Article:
July 13th, 2012 | Caijing Internal Strife Leads to Labor Strikes in China’s Largest Lightening Equipment Manufacturer
An internal strife in NVC Lightening Holding Limited (2222.HK), China’s largest maker of litening products in terms of sales revenue, has triggered a strike by its employees in factories in Chongqing, Wanzhou and then Huizhou on Friday.
The nationwide strike came following a failure of negation a day before between employees, NVC’s dealers and suppliers, who stand behind Wu Changjiang, former chief executive and founder of the company, and executives from SAIF and Schneider Electric, both of whom are investors of NVC.
Employees had asked to overhaul the board, and specifically, the return of the old boss Wu Changjiang, and the departure of Schneider Electric and SAIF on Thursday, and threatened to strike if these requirements were not met.
Trading of NVC shares has been suspended on Friday morning. The stock has plummeted by more than 40 percent since the abrupt departure of Wu Changjiang on May 25 due to suspected involvement of an investigation.
Rumor has it that Wu was forced to resign due to estrangement with investors, although Wu himself said it was just because he was “tired” and wanted to “have a rest for a while”.
SAIF’s Managing Partner Andrew Yan (Yan Yan) took over as chairman and Zhang Kaipeng from Schneider Electric as chief executive.
In Huizhou, a city of southern China’s Guangdong Province, workers were holding banners and chanting slogans, following strikes in Chongqing and Wan Zhou, reporters from Hexun.com said this morning from the scene.
“Since the entrance of Schneider Electric, shares of NVC have tumbled, leading to a heavy loss of employees who had bought the company’s shares at a price of more than 4 yuan per share,” the report quoted Duan Haiqiong, one of the strikers who organized a “news conference” at the scene, as saying.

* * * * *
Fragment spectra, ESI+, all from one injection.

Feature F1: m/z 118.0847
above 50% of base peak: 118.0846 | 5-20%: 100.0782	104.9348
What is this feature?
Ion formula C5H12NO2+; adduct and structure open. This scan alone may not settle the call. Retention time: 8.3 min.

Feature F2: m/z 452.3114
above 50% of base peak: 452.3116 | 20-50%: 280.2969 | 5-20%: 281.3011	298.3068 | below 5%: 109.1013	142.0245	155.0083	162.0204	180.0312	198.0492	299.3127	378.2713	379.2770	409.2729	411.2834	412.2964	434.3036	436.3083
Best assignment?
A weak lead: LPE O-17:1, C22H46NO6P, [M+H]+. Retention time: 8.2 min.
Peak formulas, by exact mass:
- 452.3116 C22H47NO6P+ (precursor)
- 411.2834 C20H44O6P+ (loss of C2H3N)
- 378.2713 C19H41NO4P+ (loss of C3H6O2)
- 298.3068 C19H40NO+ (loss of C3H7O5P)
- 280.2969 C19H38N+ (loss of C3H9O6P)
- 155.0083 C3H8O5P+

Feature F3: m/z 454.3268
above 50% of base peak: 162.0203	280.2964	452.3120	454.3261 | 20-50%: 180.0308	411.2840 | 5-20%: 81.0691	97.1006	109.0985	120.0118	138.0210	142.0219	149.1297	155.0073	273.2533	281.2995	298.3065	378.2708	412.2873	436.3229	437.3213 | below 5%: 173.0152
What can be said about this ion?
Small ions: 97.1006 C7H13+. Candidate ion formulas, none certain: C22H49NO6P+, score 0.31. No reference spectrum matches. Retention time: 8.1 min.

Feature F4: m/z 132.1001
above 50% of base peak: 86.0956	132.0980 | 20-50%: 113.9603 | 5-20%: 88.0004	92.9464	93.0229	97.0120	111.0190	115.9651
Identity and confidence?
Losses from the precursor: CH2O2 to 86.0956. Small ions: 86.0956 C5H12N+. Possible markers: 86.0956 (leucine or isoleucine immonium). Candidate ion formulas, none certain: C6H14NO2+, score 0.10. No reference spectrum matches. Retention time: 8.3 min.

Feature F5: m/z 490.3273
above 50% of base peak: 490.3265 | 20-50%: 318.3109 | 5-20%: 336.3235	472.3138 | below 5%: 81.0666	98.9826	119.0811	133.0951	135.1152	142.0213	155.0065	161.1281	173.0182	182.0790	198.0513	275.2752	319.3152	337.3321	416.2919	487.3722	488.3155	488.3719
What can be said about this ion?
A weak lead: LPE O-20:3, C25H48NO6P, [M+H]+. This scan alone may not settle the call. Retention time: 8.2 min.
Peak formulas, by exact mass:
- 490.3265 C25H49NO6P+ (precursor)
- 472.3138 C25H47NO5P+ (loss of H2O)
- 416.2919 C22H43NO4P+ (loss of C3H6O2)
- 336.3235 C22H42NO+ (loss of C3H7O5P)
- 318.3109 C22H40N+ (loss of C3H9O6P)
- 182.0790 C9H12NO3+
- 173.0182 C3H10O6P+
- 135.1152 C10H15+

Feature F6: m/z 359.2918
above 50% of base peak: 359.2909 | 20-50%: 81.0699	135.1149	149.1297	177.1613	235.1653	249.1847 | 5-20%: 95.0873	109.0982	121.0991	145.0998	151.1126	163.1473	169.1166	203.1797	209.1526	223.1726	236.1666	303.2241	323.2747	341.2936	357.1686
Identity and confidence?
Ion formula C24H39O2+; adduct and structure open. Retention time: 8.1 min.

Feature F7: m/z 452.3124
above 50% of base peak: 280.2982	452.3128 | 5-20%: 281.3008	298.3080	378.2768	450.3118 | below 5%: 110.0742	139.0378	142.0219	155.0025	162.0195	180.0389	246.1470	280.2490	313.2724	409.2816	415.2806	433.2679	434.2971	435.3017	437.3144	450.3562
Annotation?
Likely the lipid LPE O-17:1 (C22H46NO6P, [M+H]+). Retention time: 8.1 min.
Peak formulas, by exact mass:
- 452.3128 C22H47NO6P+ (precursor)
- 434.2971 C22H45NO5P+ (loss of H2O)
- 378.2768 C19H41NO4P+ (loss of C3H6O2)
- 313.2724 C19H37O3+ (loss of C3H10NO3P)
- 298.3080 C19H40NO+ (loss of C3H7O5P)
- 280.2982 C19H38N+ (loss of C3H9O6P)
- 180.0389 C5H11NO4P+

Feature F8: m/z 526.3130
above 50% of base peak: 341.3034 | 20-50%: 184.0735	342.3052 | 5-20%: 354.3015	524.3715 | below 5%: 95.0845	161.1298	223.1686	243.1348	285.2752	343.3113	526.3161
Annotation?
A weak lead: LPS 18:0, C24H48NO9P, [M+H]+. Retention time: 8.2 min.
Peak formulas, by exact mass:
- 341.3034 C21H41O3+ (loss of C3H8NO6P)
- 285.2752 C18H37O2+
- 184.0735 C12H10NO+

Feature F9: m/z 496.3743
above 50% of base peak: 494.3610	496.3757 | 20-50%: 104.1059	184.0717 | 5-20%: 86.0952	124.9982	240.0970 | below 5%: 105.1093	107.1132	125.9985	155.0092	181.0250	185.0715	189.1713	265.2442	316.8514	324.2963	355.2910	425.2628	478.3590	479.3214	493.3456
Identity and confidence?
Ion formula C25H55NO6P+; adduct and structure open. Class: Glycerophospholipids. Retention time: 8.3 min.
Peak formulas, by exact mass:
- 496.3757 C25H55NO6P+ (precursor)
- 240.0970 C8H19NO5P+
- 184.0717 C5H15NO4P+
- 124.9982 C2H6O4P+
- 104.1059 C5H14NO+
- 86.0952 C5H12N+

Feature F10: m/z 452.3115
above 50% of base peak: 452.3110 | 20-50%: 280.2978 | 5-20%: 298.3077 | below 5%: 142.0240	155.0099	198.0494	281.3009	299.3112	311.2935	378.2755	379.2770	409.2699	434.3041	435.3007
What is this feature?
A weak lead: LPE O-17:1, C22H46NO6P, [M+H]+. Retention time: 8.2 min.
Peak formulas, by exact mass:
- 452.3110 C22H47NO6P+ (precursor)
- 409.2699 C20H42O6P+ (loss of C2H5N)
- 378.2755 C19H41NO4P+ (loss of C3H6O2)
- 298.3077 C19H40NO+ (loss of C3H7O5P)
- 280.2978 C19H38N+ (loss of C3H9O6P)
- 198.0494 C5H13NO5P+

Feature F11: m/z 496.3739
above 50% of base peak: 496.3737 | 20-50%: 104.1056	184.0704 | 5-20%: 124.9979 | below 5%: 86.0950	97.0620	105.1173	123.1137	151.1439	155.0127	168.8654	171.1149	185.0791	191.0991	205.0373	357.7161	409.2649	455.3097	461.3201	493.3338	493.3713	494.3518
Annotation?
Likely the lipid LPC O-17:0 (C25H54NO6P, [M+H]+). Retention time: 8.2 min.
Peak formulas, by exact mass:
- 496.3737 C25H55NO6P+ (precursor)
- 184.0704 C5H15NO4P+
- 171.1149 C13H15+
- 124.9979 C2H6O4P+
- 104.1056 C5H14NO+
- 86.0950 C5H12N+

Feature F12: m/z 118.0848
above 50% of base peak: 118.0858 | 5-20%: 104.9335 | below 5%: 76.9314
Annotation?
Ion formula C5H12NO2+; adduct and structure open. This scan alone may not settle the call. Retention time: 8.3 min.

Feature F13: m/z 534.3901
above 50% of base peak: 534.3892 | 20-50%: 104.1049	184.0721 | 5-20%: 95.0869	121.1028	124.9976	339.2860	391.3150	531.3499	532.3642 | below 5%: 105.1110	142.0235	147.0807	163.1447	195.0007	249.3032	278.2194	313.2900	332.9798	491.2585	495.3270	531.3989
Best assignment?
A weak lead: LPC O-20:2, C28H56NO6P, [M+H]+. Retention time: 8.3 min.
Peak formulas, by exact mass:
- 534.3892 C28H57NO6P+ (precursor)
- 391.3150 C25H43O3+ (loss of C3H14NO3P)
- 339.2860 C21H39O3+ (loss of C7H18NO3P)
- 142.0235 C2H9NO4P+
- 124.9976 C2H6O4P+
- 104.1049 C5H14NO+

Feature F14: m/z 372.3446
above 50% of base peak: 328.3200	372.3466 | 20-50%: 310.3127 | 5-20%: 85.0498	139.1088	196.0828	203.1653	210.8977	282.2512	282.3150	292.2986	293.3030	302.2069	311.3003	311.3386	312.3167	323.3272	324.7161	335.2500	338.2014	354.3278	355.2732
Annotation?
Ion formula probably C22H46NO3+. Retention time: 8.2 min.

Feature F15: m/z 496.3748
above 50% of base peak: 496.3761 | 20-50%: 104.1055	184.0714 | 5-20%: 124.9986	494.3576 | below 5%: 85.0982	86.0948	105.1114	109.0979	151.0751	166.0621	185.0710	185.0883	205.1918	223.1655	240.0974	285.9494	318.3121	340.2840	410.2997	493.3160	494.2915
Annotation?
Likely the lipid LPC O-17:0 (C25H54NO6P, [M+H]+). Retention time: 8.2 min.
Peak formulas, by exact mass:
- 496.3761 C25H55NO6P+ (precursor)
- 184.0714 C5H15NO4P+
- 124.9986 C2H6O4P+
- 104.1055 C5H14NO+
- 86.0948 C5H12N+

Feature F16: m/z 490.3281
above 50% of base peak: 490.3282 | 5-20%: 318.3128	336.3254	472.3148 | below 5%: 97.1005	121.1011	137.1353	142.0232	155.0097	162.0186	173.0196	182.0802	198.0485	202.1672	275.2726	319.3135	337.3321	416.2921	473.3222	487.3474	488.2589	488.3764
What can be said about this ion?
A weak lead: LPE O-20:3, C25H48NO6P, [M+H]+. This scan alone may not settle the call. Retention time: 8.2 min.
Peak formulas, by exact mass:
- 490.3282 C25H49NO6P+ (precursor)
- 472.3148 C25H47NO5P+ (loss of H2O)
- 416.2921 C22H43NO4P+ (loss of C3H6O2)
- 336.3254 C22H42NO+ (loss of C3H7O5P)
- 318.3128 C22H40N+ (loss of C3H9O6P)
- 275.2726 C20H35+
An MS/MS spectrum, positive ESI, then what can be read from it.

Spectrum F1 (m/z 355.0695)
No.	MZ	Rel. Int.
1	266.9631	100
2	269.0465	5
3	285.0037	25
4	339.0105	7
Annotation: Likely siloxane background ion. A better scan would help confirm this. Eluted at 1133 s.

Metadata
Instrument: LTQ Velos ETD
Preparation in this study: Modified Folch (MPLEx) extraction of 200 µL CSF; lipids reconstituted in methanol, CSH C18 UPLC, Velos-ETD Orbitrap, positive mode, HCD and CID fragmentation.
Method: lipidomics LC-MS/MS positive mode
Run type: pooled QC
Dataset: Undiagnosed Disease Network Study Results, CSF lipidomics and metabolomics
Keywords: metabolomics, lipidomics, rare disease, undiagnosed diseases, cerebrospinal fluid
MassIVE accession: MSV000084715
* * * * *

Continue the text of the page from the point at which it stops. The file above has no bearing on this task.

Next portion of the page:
Things get even worse as the company’s revenue fell sharply by more than 60 percent in June, Duan added. He contributed to the sharp fall of stocks to the former boss’ departure because “the company had managed to maintain a growth of more than 30 percent even amid the global crisis in 2008 when Wu took office.”
On early morning of Friday, Wu posted on his microblog on Weibo.com, a Chinese twitter-like service, that he left the company in May because Andrew Yan asked him to resign, to “shied away” from public exposure for a while because he was “assisting” in an investigation then.
“People will never know the truth if I continue to keep silent,” he said.
He also rejected requests proposed by Andrew Yan as pre-conditions for his return, including “clarifying the event that he was investigated on”. “[The company] should not allow too many inexperienced laymen into the boardroom,” he said in a harsh tone, clearly referring to Andrew Yan.